Having said that, Canadian Thistle can be relatively easy to control. Both natural and synthetic weed control products work well, and manually stepping on the plant and twisting it (as you would a cigarette butt) makes them easy to remove by hand. Make sure you remove all the roots to make help prevent them from growing back. 

Improving your soil's fertility will give grass a better ability to compete with Canadian Thistle.


Ground Ivy aka Creeping Charlie

Verdict: Hard to Control

Ground Ivy is commonly known as Creeping Charlie to both homeowners and industry professionals. It's an aggressive, low growing perennial broadleaf weed that grows and fills in like a mat. It favours moist, shaded areas that are maintained at a low height of cut, but can also tolerate full sun conditions.

Ground Ivy has a minty smell when freshly cut or crushed. It flowers for a short time during Spring with orchid-like purple flowers. 

Creeping Charlie can be very difficult to control. It spreads by above ground stolons that allow it to quickly fill in voids across the lawn and crowd out surrounding turf. Hand weeding is not an effective method of removal as the stem and runners can be several feet long. The stems are square-shaped and the leaves are characterized by their coin shape with rounded teeth along the margins.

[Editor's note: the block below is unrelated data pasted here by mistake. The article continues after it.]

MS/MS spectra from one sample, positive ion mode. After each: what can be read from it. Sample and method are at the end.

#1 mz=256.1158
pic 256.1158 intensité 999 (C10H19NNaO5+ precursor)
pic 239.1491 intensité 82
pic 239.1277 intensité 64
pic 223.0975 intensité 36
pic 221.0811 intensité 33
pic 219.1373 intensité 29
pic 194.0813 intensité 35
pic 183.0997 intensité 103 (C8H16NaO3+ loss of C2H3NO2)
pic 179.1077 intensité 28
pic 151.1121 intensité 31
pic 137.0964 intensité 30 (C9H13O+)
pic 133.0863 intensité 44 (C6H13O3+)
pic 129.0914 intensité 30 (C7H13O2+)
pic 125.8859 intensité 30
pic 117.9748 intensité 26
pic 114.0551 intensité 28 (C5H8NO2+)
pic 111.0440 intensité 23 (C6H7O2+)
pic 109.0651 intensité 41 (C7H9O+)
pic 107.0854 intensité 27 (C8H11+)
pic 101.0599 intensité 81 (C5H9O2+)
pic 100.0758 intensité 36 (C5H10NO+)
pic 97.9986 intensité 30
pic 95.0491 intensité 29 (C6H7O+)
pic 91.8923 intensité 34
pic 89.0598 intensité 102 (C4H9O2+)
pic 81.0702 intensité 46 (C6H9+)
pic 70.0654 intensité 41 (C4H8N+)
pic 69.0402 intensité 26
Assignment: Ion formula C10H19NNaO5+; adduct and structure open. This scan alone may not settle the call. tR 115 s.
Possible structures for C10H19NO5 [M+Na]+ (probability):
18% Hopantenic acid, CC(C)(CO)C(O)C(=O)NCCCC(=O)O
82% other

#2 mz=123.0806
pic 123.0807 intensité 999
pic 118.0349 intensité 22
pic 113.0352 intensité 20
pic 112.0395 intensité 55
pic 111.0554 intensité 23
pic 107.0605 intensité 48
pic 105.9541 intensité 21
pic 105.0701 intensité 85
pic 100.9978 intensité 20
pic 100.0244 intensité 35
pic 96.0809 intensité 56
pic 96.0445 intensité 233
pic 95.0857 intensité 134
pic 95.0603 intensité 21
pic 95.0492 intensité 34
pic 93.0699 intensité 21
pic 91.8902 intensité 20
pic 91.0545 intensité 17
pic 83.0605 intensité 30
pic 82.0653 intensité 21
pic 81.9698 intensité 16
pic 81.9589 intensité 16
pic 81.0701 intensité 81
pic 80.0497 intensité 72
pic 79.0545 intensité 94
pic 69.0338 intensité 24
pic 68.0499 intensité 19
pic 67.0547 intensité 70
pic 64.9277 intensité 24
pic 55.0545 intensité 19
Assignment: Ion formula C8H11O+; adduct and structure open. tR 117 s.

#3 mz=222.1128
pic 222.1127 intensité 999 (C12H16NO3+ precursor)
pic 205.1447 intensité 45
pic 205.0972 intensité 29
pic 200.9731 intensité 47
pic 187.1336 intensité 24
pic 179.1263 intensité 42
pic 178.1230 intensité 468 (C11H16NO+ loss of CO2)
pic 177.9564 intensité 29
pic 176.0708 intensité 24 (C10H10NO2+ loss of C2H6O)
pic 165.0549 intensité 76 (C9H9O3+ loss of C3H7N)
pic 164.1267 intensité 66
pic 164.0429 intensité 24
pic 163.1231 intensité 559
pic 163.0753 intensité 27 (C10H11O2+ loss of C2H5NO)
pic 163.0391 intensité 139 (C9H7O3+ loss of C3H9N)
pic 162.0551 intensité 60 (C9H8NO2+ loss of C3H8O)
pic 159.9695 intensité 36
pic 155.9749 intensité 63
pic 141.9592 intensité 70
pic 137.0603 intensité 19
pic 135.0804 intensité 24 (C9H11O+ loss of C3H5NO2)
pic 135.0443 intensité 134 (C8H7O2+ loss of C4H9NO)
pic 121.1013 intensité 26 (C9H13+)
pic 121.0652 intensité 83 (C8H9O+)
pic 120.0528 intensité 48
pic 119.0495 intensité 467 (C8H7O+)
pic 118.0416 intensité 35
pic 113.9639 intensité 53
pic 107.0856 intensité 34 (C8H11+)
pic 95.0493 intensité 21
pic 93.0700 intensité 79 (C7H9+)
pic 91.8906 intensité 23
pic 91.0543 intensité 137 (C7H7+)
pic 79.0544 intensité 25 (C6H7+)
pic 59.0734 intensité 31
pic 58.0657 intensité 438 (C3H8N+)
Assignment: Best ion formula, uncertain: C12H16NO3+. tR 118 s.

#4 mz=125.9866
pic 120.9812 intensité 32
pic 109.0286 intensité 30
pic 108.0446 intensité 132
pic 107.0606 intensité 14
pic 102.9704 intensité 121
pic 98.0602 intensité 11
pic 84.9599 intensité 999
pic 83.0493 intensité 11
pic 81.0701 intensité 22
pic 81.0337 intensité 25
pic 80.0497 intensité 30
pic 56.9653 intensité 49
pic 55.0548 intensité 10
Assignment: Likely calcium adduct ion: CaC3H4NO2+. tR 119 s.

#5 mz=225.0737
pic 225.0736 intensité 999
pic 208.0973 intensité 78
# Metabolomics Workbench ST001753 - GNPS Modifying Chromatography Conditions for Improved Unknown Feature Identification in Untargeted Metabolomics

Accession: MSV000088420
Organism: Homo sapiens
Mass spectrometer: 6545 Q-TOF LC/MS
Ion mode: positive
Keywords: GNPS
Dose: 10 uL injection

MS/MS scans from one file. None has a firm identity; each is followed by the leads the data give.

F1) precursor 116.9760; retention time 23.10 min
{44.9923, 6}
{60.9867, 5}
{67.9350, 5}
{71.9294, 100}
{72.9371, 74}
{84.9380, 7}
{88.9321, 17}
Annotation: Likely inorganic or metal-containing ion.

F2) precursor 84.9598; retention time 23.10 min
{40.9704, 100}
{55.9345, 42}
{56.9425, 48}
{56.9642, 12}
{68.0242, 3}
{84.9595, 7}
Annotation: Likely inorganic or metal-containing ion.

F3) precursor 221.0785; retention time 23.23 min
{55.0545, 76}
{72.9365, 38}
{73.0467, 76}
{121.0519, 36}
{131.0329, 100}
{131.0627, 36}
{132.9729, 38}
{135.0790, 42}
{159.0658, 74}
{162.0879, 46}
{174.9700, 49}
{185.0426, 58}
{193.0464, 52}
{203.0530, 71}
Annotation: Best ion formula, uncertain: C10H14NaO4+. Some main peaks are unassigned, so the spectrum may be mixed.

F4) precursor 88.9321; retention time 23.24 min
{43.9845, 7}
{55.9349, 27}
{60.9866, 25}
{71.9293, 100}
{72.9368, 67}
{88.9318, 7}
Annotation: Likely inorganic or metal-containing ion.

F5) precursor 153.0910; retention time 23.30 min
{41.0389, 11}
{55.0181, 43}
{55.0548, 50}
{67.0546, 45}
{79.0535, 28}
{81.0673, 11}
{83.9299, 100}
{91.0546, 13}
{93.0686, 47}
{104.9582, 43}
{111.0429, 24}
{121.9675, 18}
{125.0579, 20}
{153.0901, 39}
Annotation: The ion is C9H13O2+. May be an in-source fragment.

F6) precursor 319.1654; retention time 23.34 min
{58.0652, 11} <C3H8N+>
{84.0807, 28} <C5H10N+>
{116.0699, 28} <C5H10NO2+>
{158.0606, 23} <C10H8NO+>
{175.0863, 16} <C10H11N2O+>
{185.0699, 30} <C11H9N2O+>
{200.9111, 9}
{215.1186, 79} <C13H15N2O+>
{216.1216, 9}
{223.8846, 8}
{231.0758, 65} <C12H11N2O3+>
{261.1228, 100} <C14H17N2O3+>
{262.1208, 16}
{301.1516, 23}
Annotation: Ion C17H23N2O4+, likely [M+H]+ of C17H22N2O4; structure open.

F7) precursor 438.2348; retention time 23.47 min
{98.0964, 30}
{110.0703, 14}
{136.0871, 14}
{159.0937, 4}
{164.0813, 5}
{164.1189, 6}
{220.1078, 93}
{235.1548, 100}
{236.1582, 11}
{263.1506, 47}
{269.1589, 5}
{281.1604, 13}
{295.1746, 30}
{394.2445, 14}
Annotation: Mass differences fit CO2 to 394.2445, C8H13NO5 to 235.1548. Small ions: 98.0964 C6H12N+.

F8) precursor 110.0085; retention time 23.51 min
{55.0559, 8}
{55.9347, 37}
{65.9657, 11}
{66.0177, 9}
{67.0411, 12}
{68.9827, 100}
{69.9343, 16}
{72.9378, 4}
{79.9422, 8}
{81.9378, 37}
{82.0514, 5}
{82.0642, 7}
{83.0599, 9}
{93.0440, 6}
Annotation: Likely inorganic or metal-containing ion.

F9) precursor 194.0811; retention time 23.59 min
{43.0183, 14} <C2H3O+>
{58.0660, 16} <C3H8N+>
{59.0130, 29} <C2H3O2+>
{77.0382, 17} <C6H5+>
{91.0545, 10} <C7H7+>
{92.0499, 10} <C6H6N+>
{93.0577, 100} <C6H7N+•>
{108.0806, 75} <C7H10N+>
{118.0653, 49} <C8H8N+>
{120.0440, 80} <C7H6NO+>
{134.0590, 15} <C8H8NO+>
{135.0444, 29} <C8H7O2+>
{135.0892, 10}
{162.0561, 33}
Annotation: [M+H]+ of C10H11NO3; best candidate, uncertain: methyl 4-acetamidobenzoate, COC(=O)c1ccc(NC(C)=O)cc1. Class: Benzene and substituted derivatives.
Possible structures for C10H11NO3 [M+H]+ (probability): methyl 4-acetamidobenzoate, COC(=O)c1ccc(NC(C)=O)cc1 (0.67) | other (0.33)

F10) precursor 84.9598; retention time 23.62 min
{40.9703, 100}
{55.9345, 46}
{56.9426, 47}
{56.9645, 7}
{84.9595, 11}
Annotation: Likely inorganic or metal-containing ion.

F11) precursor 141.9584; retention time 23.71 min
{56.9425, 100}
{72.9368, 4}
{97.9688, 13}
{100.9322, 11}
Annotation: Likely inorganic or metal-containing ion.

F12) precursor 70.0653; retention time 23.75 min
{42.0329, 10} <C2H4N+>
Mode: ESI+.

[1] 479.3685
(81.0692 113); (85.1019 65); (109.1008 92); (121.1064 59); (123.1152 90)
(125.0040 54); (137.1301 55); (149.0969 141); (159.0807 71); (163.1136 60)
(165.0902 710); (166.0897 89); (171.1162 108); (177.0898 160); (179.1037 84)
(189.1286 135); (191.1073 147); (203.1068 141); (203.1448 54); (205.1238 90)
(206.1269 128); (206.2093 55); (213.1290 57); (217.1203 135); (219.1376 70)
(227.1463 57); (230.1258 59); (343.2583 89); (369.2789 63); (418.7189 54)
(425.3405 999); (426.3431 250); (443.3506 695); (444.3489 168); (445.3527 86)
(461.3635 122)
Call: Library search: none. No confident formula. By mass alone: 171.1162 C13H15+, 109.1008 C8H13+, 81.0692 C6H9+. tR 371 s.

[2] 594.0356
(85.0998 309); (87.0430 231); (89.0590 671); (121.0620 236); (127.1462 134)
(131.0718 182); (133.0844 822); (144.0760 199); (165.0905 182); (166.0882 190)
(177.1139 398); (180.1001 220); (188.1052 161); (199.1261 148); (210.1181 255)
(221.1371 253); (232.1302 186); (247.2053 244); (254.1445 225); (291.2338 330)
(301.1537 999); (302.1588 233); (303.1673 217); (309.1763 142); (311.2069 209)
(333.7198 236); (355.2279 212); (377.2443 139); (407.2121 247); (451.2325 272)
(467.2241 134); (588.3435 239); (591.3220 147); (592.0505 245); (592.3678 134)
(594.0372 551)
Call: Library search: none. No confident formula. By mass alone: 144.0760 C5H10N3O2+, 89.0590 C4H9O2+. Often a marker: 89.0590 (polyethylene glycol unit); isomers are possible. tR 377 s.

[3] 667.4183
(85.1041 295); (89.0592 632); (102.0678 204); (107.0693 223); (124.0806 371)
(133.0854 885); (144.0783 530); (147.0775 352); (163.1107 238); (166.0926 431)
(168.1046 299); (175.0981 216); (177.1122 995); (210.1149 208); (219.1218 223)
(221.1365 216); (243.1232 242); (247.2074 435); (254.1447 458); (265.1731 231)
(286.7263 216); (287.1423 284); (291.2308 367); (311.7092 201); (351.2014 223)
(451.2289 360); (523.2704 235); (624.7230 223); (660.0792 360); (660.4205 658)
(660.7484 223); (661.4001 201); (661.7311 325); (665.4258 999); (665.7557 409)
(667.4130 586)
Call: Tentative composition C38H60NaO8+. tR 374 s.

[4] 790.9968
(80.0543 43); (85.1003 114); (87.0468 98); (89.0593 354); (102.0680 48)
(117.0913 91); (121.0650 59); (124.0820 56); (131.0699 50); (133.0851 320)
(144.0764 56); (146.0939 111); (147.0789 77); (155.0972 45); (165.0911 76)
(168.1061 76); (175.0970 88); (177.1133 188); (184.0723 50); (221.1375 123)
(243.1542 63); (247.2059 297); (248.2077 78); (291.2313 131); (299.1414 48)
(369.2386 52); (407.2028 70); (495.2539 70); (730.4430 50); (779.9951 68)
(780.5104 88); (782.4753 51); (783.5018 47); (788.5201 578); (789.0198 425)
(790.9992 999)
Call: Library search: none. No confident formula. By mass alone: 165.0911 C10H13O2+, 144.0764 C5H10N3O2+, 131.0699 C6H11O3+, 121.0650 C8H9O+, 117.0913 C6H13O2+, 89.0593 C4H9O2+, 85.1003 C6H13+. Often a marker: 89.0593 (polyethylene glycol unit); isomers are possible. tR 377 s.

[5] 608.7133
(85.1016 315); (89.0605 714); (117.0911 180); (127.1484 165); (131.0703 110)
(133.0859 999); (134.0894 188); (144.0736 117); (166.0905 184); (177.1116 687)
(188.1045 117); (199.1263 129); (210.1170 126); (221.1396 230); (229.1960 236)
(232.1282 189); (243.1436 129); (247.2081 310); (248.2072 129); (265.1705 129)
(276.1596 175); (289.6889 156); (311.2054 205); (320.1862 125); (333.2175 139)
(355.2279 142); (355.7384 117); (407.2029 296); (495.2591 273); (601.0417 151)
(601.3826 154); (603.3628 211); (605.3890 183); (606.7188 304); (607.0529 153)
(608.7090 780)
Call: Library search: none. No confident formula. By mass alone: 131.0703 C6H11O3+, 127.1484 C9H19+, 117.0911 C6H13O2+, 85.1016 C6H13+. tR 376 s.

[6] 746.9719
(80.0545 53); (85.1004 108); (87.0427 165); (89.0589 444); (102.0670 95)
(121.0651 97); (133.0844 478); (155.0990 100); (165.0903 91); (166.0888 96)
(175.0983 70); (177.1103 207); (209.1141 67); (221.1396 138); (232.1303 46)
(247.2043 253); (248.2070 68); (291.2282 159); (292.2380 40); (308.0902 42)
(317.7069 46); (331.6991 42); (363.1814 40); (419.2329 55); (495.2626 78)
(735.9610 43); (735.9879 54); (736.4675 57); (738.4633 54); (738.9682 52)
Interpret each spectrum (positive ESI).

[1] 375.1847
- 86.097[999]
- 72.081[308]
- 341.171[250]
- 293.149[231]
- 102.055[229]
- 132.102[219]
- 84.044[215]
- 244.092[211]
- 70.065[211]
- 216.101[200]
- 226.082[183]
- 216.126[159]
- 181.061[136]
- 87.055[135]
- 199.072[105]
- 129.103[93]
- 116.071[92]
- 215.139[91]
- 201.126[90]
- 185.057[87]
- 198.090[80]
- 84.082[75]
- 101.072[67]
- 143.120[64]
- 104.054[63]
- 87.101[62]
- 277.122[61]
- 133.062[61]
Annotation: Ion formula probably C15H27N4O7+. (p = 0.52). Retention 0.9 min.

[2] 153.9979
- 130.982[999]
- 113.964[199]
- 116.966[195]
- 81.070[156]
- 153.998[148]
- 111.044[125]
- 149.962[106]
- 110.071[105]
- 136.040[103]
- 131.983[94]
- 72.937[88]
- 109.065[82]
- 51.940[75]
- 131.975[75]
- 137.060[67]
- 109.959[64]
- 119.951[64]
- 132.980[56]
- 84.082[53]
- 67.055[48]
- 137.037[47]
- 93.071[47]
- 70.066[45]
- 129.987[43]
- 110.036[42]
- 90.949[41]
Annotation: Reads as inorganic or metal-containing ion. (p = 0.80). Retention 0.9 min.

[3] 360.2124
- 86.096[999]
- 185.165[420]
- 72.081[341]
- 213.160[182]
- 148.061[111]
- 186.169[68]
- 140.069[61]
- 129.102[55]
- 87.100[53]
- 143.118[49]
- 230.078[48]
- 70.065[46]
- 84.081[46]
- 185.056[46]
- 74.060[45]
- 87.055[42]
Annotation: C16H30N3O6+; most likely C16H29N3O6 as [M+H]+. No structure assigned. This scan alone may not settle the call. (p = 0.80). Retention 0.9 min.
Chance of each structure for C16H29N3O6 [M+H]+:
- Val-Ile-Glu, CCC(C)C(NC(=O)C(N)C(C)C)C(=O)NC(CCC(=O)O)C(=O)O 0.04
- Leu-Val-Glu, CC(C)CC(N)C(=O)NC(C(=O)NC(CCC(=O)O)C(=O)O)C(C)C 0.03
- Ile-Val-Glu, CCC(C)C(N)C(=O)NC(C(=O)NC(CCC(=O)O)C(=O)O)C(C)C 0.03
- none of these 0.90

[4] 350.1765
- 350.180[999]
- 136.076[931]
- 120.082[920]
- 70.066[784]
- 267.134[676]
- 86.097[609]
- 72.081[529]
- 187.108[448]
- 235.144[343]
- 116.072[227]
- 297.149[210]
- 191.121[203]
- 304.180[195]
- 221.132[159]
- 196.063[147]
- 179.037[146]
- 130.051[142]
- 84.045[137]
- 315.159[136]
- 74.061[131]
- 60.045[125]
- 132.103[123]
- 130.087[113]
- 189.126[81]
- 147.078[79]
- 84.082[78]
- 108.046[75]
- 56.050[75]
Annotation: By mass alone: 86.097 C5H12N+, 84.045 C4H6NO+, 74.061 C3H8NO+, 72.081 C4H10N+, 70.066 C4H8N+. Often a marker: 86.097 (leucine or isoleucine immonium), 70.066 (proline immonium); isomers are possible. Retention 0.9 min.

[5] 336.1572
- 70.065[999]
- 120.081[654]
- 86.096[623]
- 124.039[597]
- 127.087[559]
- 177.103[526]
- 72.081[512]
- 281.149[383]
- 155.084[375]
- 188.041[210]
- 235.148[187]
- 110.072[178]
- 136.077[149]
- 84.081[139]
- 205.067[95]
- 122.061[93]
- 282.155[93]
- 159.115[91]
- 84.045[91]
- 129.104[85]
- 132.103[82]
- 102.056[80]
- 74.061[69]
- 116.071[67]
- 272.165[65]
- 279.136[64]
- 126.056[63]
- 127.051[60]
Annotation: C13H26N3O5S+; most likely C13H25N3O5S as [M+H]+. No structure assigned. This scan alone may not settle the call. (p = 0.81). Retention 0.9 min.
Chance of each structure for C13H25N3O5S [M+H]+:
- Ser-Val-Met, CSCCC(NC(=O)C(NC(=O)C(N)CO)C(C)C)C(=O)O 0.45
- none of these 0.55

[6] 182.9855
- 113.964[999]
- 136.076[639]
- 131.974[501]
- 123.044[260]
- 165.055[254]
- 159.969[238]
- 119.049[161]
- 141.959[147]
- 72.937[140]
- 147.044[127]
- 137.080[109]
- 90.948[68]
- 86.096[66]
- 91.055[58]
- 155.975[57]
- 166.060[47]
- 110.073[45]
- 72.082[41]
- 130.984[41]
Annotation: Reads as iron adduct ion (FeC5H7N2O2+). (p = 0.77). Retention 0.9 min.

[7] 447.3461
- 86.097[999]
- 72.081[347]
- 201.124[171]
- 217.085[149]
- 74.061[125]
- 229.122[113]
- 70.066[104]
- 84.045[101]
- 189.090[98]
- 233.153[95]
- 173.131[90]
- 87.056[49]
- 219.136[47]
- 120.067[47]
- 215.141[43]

White Clover

Verdict: Hard to Control

Commonly known as the Shamrock, White Clover features 3 oval-shaped leaves that together grow from the central stem, making up the famous shamrock symbol. It's estimated that for every 10,000 three-leaf clovers, one lucky person will find a four-leaf one.

White Clover is a very low growing broadleaf weed. White and pinkish flowers grow and bloom as the plant ages, making it much more obvious in a lawn when the clover is flowering. White Clover typically creeps its way through the lawn, growing in patches, and multiple layers under the canopy of the turf. This makes it very challenging and difficult to control given its growing nature. Multiple weed control applications are required throughout the season to help eliminate this weed.

Although some homeowners might not want White Clover in their lawns, others actually plant White Clover in place of grass. That's because it is a naturally dense ground cover that keeps it's green colour, reducing the maintenance, water, time, and money required to maintain a healthy lawn.


Wild Violet

Verdict: Hard to Control

Wild Violet is another perennial broadleaf weed that favours shady, moist areas but can grow in full sunlight, too. Identifed by their heart-shaped leaves, they tend to cup towards the petiole and have rounded teeth on the margins. Their flowers have three lower petals and two lateral petals, ranging from blue, purple, to white in colour.